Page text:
Accountants are lazy
Accountants are lazy. There, I’ve said it. It’s something I have thought for a long time, certainly since I started my practice.
It was a key driver in starting my practice, the fact that there were so many accountants providing a really poor and inadequate service to clients. Yes, they kept them compliant but they weren’t really ‘helping’ them.
I’m talking about the accountants who provide the ‘traditional’ year-end only sausage machine compliance services – they are the ones who are inherently lazy and selfish.
Let’s face it, running this type of accountancy practice can be a very easy business. Clients come back to you year-after-year, many will refer new business to you and business continues to grow. No effort is needed with selling or marketing – just rely on referrals for a steady trickle of new clients.
And you don’t really need to provide a very good level of service. Most clients, unless they have changed accountants recently won’t know whether the service they receive is good, bad or indifferent.
But is this really the level of service clients deserve?
Yes, on the face of it, you submit their accounts and tax returns on time and tell them how much tax they need to pay – but it really is the bare minimum.
There’s no interest in how a client’s business is going, whether he’s struggling or if business is booming. How many times do we hear stories of clients exceeding the VAT threshold or directors loan accounts being massively overdrawn with insufficient profit available to clear with dividends – the accountant only finding out when they come to prepare the accounts months after the year-end?
It’s just a case of wait for the books to arrive after the year-end and prepare the accounts and tax return. It’s a reactive, backward looking service with little value to the business owner.
But it doesn’t need to be this way.
Accountants are in an ideal position to support business owners and to help them succeed. They need to care and show an interest.
But this requires effort – to learn new skills, use new technology which will take them out of their sedentary comfort zone of desktop software, spreadsheets, and paper records.
How many accountants have never been to an accountancy trade fare, conference or institute meeting to learn about new developments in the profession and share experiences and ideas with other practitioners? You can’t rely on AccountingWEB for everything…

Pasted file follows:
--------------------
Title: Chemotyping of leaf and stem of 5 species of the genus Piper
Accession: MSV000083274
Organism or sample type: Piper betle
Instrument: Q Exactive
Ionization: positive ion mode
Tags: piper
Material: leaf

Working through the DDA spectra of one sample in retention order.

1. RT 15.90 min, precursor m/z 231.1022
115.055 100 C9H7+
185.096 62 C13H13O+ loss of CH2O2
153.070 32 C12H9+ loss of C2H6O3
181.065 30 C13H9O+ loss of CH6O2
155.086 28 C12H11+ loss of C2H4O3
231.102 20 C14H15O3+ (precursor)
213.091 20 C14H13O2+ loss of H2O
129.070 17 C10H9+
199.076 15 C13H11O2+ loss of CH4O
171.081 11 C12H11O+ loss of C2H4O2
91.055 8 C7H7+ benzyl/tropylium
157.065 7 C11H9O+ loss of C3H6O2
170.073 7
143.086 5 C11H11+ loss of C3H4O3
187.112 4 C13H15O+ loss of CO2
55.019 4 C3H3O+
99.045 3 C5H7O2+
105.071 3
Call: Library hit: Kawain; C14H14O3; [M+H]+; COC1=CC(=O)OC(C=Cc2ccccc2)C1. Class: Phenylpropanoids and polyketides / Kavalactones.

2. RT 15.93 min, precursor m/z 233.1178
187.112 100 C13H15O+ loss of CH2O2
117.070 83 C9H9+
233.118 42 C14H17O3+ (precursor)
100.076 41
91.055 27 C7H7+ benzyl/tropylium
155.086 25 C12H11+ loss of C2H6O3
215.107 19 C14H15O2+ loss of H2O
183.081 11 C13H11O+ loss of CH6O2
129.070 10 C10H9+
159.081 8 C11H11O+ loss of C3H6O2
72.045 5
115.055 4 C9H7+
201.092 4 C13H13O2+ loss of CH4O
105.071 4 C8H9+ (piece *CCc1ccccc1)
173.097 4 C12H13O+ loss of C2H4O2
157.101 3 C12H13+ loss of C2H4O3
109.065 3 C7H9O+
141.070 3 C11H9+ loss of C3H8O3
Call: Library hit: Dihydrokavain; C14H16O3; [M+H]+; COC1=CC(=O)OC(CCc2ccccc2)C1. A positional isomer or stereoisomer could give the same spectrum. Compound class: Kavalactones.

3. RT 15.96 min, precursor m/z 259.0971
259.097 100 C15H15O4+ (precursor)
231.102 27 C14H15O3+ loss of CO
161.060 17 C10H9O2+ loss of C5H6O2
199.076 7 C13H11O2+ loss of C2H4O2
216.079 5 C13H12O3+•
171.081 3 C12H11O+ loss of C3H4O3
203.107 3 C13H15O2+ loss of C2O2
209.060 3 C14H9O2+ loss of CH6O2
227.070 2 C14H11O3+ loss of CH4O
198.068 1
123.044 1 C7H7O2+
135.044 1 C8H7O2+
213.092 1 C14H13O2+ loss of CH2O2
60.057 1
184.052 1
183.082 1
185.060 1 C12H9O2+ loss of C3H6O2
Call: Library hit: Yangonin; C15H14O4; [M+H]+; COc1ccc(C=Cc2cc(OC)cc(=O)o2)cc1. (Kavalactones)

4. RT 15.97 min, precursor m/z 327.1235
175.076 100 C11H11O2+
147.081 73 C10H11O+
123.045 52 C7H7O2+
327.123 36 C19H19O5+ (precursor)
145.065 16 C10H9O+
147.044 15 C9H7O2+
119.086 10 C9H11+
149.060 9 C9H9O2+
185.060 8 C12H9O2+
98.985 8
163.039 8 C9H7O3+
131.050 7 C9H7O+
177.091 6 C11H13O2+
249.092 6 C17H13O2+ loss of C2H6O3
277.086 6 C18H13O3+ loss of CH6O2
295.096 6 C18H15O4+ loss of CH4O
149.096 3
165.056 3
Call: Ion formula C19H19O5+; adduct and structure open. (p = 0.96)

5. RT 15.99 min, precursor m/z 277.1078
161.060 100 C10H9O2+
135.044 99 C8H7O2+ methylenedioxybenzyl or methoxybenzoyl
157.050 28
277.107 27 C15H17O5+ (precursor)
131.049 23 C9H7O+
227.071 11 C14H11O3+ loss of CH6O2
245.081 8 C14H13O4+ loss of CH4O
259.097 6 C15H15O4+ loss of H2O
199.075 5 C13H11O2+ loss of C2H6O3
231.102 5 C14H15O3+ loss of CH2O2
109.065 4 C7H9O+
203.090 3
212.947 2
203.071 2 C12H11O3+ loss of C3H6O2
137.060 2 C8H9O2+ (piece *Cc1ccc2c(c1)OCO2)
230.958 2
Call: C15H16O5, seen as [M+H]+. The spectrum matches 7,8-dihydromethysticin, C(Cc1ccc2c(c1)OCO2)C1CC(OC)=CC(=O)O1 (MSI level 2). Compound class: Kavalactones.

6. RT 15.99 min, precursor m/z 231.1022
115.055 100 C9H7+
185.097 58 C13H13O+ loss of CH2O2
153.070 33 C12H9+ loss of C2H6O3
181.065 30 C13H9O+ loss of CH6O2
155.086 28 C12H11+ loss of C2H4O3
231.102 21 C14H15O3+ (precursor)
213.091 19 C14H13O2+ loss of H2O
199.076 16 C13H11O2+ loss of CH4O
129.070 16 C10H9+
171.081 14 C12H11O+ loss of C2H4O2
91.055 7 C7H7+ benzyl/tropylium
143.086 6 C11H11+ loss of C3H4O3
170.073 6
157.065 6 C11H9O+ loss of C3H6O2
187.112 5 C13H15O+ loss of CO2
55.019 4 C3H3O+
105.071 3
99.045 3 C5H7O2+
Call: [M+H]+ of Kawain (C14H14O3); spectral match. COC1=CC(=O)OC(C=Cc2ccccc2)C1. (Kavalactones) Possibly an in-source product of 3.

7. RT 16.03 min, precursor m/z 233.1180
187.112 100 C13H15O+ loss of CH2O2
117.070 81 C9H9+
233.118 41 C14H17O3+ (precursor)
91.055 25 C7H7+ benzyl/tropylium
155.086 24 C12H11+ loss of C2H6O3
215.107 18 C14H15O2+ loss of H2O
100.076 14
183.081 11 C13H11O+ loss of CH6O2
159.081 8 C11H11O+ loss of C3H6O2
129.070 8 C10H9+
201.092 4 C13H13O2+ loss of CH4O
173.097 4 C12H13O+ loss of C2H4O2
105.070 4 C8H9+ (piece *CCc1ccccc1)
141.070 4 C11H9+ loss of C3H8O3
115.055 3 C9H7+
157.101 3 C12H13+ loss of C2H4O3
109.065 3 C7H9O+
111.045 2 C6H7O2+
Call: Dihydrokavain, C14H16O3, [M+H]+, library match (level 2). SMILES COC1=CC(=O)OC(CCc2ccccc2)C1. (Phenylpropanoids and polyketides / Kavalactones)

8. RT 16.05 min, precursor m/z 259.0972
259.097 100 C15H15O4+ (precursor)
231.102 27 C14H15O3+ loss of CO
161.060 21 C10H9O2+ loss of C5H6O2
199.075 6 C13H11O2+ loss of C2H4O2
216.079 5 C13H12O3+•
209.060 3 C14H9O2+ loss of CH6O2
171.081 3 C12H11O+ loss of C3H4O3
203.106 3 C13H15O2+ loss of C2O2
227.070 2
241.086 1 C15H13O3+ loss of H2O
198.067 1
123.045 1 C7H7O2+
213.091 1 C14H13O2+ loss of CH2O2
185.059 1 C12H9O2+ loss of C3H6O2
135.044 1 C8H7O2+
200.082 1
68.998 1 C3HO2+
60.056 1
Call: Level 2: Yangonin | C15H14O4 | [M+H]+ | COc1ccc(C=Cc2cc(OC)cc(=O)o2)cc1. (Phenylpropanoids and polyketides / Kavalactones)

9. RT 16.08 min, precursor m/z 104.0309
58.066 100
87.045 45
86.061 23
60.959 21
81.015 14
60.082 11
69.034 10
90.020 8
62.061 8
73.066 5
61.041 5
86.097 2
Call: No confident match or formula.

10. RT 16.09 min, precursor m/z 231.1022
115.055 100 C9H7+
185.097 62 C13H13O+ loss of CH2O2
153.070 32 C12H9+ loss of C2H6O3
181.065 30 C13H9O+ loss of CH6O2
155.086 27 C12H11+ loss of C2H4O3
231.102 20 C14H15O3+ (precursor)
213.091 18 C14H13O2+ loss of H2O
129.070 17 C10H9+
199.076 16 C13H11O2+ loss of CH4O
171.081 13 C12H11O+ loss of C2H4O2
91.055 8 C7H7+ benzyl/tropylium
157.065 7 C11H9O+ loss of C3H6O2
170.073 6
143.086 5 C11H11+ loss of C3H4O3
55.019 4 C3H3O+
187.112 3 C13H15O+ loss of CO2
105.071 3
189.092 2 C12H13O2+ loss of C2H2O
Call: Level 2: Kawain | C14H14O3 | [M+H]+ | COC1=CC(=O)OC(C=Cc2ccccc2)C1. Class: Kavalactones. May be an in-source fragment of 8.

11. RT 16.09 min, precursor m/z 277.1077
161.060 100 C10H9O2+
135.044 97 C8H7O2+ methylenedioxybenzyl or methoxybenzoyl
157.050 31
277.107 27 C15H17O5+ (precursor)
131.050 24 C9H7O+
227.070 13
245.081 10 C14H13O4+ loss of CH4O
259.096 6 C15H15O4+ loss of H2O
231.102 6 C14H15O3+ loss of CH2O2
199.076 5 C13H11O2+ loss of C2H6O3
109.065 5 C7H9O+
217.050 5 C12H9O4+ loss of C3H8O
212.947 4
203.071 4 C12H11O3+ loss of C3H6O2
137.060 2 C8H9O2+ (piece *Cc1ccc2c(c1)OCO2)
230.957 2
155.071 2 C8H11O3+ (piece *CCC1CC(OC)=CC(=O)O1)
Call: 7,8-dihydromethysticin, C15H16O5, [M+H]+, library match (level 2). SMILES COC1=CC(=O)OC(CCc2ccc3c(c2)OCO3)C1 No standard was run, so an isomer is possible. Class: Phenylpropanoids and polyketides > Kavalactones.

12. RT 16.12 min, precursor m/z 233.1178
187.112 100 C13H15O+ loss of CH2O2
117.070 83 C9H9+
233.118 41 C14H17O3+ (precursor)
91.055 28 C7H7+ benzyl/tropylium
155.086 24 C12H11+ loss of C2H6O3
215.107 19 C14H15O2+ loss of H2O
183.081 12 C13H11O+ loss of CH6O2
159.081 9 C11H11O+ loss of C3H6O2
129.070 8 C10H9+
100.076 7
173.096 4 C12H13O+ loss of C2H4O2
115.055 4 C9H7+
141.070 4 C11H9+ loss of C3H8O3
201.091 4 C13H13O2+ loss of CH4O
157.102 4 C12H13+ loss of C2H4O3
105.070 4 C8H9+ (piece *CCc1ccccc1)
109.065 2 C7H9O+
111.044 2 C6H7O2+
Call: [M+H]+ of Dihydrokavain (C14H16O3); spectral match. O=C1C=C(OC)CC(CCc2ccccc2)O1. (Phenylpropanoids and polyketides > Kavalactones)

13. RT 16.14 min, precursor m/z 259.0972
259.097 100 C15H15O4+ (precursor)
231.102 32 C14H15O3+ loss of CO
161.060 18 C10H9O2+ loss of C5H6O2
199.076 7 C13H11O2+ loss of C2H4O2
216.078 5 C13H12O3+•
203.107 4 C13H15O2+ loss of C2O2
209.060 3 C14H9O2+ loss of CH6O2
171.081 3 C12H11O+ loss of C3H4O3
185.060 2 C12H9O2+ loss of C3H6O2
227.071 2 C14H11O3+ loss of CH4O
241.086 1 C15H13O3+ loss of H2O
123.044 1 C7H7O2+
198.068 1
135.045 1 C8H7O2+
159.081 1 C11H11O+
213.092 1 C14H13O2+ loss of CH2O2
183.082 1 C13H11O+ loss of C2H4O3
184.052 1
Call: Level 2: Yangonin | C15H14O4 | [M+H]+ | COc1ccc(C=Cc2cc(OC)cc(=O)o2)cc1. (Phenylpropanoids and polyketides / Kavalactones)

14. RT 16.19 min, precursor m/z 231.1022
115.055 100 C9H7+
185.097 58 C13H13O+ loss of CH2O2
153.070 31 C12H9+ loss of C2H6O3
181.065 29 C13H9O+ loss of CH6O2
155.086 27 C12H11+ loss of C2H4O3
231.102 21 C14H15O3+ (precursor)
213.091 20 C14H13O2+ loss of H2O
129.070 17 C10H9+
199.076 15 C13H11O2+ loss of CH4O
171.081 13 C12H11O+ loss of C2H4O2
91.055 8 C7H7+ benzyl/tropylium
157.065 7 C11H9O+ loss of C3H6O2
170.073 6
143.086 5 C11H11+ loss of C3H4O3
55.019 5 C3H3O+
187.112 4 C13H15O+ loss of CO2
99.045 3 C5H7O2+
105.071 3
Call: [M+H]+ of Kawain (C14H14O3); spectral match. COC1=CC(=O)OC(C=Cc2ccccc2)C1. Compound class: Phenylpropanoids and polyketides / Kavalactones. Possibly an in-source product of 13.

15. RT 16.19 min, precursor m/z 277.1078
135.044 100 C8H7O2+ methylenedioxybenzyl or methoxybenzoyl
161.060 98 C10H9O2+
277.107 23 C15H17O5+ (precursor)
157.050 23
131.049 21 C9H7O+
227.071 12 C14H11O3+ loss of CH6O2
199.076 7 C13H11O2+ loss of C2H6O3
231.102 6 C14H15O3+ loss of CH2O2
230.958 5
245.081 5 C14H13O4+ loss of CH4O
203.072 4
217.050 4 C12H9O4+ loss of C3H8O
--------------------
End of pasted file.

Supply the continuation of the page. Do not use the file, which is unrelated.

There are often murmurings of pressure on fees, but this is pressure on compliance fees, not on business support, advice and development services – AKA advisory.
Accountants only need to talk to their clients and show an interest to identify ways in which they can help, do additional work which has real value and will help clients achieve more.
Business plans, cash flow forecasts, management accounts, quarterly business reviews are just the start.
And do you know what? This work is actually interesting and adds real value.
End result the client is happy and the accountant has more enjoyable work. Tell people about this and show them what you can do and more will naturally follow.
If you’re the type of accountant who is moaning about being “too busy in January” and “stressed out” because of work, with clients leaving everything until the last minute. The reality is you only have yourself to blame.
Most of the problem is down to poor client education, a lack of communication and outdated work practices.
Just make the effort to embrace a little bit of the changing landscape in the professional and take yourself outside of your comfort zone.
Maybe you’ve been thinking about taking the first steps to make the move towards business support and advisory services.
Well now is the ideal time, leave it too long and you may get left behind.
So which accountant are you? The lazy compliance sausage machine accountant? Or are you the empathetic, resourceful accountant who adds real value to a client’s business?
You may not think it’s this black and white, cut and dried – but it is.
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